Parsimony is the principle generally used in science that "if there is no evidence to the contrary, it is best to assume the simplest explanation is true". This assumption is arguably one of the cornerstones of the scientific method. In phylogenetics, "parsimony" is also commonly used to refer to one of the commonly-used methods for inferring phylogeny, which is based on this principle - see maximum parsimony for more on this.
Unfortunately, a great deal of confusion has arisen from misunderstanding of this principle - in particular, from the common failure to realise that parsimony is simply a working assumption, rather than a statement of fact. Parsimony seems to rest on the basic requirement that the universe is inherently simple, which many would regard as doubtful at best. However, the advantage of applying parsimony to scientific analysis is that it is generally a limiting factor. There is usually only one simplest explanation, whereas if we are willing to accept more complicated suggestions then there may be no limit to how far we can go. Running with the simplest option therefore allows us to phrase our explanation in the manner most likely to be falsifiable, which allows it to be further tested rigorously. Such further testing may, of course, lead to the discovery that the explanation fails to account for all the data, and must be abandoned in favour of a different explanation - this is the basis of doing science.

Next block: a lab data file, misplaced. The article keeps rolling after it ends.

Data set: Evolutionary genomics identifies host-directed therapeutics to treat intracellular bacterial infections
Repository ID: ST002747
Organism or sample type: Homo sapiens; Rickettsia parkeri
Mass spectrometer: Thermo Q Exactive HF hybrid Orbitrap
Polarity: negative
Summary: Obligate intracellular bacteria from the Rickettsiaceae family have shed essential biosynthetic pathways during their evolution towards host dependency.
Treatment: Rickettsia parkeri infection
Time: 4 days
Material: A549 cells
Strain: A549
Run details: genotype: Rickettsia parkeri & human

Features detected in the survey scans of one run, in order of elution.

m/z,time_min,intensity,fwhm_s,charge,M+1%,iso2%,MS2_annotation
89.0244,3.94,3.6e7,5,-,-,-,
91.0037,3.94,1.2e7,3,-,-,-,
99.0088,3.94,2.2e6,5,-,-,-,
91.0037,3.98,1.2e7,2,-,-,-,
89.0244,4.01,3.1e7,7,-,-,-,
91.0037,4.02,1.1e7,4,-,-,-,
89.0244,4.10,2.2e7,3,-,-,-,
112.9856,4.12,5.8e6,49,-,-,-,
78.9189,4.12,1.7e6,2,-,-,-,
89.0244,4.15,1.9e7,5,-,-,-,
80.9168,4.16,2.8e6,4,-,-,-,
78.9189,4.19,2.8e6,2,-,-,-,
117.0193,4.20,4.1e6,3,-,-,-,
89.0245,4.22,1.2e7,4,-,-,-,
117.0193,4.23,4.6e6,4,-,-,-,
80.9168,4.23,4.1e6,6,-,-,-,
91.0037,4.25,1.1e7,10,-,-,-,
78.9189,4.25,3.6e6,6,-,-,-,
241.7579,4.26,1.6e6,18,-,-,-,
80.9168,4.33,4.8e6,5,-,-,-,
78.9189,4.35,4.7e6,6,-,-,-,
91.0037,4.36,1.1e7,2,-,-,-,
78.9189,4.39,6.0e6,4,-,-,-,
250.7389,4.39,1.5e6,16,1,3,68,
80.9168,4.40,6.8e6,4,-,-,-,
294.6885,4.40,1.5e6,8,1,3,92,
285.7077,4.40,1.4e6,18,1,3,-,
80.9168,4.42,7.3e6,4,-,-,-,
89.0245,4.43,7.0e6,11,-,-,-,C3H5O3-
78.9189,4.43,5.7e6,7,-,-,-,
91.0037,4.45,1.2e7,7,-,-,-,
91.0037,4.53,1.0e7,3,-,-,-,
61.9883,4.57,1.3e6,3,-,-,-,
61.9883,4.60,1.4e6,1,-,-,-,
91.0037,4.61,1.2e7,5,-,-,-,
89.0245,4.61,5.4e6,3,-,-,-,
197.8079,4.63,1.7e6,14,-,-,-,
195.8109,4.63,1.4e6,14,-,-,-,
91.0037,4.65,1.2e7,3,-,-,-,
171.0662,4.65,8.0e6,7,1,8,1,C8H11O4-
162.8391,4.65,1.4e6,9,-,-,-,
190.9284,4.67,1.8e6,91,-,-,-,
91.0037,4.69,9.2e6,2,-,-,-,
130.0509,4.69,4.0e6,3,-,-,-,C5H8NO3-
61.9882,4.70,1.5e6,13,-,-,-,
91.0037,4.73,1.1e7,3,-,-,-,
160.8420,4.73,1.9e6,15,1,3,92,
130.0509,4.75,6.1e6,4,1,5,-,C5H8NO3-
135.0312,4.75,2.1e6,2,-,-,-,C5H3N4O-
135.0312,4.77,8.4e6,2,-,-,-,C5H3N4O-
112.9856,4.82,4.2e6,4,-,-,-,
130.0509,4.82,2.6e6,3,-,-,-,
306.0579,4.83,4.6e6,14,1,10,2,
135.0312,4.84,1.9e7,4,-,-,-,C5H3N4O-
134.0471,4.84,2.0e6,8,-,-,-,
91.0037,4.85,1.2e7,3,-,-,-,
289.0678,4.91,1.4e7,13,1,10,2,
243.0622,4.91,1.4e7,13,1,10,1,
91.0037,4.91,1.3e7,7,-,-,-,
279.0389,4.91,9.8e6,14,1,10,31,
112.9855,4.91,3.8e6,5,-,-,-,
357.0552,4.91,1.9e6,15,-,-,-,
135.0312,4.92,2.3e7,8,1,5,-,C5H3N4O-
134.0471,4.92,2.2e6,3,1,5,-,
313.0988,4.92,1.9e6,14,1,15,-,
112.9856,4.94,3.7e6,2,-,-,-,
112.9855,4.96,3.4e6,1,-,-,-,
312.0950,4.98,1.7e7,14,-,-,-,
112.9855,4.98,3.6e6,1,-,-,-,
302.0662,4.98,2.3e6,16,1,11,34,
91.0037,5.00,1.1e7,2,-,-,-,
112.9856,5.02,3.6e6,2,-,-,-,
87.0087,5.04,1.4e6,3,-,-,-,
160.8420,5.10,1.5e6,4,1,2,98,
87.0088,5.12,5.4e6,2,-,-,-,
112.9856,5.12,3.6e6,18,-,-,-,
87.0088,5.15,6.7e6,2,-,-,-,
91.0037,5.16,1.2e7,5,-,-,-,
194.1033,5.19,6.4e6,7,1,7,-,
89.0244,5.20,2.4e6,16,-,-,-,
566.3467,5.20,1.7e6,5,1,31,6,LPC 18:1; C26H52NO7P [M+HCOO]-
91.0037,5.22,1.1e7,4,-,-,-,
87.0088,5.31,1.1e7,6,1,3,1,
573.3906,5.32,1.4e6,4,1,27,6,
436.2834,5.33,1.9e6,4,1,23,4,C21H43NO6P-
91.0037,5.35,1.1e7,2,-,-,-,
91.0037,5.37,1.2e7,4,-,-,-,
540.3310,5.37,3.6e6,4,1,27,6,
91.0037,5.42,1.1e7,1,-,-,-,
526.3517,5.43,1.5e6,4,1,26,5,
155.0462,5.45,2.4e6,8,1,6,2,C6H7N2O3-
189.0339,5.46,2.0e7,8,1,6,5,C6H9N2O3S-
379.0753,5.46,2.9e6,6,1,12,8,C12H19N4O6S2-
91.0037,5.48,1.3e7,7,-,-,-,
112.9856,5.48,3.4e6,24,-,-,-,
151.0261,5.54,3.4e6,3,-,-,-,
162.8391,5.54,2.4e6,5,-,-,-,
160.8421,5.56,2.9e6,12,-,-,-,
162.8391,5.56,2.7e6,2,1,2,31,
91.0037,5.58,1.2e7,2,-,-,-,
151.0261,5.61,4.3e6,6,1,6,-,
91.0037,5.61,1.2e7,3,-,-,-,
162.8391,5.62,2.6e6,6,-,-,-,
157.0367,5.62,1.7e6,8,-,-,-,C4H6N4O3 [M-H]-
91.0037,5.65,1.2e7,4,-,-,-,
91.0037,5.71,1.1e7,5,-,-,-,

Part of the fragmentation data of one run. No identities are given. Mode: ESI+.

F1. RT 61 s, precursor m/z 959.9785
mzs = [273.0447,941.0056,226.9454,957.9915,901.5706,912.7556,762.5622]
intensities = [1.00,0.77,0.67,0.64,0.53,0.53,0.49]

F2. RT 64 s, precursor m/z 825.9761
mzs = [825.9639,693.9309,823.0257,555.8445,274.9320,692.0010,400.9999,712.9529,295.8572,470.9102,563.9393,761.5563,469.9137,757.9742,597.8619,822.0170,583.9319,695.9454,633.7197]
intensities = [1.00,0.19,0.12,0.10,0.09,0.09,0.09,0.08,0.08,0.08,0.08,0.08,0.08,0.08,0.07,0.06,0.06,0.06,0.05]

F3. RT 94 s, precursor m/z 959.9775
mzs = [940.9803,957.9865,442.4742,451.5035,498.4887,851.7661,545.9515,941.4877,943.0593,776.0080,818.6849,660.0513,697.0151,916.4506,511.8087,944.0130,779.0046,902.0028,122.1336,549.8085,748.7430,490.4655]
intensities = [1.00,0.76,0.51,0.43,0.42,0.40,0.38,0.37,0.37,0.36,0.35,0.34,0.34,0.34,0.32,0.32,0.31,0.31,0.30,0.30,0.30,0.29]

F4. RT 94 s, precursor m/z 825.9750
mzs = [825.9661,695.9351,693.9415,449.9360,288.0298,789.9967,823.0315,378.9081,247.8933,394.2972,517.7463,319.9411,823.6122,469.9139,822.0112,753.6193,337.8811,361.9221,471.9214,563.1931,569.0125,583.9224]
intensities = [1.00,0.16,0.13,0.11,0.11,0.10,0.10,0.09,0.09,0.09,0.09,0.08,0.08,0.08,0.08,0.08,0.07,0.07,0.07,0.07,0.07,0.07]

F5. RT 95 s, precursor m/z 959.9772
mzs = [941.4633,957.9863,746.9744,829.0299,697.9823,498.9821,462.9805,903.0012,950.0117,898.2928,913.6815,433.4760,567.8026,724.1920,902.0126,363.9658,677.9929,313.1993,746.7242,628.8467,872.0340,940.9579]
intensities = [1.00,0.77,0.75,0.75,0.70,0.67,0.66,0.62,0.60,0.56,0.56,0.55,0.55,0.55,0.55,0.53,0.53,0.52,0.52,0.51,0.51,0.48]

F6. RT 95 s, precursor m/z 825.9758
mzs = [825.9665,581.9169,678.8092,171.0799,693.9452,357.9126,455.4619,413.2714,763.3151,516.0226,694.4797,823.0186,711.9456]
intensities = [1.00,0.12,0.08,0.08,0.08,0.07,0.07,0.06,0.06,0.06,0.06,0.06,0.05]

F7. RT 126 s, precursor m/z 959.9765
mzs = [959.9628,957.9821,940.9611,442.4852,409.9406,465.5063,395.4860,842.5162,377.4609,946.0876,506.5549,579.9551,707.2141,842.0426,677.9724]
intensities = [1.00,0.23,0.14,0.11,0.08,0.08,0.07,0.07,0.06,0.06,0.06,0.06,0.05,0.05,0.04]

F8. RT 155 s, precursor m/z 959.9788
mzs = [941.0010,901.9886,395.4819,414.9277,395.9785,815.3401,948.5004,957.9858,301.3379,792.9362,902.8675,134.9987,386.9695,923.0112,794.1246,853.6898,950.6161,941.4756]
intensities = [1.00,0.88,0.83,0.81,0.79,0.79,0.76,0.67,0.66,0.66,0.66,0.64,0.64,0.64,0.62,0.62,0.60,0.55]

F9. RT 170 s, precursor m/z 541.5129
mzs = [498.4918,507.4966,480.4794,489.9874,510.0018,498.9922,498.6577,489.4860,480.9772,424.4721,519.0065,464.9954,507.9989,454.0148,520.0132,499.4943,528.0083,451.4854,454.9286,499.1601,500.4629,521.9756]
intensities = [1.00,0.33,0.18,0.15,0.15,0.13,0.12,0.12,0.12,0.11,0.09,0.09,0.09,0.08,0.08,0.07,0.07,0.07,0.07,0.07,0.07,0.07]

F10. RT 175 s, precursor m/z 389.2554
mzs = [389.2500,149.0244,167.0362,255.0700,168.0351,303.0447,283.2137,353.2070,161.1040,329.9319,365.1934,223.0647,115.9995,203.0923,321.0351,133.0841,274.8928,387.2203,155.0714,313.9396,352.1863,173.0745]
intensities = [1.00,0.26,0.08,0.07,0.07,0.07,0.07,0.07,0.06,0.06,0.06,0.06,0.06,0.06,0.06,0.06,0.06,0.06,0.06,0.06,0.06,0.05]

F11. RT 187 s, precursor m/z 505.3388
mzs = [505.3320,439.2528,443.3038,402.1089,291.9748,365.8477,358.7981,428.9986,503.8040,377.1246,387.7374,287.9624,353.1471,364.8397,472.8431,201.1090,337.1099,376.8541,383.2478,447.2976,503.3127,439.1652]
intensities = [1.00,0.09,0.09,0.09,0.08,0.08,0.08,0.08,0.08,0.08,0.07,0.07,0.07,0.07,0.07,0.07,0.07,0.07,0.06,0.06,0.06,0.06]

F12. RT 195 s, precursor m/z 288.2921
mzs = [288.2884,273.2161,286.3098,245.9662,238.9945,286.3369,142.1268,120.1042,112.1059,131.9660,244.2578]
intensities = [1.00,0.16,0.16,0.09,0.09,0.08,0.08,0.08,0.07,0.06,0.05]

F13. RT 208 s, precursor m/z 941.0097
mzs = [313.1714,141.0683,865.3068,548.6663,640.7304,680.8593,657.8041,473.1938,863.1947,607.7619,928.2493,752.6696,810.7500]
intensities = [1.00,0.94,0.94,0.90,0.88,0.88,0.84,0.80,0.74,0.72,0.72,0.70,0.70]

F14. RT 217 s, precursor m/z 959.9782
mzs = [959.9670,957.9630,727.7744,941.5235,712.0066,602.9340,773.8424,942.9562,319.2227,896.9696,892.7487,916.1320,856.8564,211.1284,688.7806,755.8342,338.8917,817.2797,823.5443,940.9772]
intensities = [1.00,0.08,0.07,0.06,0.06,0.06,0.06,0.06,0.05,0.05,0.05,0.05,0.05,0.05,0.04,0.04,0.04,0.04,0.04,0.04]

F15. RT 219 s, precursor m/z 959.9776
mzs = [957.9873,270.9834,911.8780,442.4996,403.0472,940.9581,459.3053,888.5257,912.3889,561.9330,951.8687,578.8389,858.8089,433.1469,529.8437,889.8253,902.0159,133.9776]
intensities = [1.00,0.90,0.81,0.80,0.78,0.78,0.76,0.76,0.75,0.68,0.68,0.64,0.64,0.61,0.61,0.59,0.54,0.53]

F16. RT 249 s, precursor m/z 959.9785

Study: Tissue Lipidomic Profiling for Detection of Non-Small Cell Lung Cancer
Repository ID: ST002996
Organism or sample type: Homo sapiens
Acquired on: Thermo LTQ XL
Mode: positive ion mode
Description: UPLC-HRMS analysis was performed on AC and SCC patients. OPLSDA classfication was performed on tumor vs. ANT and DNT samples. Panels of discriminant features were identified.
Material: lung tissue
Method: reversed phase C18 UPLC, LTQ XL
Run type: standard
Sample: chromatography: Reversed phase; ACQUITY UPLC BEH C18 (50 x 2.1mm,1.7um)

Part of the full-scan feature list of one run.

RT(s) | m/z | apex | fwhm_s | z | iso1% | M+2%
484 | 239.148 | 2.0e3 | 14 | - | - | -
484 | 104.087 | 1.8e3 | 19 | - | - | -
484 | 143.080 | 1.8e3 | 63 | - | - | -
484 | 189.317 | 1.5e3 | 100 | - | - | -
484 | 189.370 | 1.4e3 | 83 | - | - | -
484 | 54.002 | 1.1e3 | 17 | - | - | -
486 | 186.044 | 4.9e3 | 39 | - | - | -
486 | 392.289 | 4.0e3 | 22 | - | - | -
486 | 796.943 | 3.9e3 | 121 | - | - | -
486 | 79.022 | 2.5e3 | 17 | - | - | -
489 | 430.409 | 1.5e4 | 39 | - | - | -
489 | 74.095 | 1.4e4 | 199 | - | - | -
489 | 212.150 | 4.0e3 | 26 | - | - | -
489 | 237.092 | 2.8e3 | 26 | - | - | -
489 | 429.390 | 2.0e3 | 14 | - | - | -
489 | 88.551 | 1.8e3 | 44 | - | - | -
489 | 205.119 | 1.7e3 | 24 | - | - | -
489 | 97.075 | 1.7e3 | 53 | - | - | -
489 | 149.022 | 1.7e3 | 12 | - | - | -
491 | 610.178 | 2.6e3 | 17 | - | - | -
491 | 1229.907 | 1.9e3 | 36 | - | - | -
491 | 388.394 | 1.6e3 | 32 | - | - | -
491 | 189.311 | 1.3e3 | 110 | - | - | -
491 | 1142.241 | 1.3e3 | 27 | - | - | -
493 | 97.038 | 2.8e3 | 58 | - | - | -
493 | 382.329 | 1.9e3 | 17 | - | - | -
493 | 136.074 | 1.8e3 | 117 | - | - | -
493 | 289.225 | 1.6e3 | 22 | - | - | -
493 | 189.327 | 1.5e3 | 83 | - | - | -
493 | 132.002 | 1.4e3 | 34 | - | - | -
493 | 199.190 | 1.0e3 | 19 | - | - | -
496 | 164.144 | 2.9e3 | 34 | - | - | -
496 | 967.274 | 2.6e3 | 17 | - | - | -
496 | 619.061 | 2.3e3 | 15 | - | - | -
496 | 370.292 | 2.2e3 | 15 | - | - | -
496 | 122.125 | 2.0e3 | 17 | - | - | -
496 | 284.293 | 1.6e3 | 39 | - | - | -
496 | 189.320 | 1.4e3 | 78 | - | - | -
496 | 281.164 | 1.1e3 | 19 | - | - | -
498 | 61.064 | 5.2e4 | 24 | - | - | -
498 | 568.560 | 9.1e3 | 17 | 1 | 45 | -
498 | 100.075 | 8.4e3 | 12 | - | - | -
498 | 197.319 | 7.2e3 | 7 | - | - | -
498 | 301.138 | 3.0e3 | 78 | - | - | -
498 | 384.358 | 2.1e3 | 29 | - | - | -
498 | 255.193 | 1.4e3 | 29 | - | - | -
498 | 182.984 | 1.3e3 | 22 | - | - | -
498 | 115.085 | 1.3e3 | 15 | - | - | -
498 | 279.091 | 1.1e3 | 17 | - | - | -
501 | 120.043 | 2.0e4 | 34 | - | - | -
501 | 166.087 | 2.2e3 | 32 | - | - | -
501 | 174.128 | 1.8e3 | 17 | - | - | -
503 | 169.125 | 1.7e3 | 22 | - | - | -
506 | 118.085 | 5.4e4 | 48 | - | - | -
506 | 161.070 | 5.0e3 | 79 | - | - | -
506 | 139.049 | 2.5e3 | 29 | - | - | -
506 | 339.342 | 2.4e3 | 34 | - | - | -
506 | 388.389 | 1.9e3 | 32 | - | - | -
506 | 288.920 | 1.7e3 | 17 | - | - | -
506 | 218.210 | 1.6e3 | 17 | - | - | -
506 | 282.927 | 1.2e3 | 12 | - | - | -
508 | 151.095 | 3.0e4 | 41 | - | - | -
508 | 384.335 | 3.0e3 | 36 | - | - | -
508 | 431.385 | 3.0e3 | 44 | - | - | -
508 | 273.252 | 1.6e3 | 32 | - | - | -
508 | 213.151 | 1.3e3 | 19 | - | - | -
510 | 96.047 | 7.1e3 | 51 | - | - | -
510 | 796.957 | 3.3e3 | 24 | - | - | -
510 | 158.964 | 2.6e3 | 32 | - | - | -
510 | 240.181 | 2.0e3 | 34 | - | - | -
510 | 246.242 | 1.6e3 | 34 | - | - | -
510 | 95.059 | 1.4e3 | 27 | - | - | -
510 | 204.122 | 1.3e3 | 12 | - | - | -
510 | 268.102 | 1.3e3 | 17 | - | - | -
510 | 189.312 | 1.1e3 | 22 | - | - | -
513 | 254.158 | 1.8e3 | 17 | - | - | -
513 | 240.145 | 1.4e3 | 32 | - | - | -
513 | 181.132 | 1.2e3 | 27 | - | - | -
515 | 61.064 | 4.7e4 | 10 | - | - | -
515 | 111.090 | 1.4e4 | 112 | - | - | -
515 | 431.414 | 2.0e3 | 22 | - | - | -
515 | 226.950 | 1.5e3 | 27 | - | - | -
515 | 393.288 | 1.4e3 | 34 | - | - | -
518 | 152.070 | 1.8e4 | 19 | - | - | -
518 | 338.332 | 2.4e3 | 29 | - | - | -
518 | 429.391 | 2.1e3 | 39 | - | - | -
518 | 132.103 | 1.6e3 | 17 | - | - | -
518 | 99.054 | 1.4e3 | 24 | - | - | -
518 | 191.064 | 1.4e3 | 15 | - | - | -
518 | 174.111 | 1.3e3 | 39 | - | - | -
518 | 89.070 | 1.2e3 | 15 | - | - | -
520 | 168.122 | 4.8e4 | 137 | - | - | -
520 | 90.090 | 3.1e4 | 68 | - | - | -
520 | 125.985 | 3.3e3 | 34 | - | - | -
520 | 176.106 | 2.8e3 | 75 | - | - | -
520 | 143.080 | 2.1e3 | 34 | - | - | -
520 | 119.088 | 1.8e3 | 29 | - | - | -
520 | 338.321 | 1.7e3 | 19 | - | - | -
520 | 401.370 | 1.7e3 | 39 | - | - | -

A hypothesis or theory which involves fewer unproved assumptions is other things being equal more likely to be true. Each time a new assumption is added there is the possibility that the new assumption is false. Therefore theories based on few assumptions or based on probable assumptions are more likely to be true.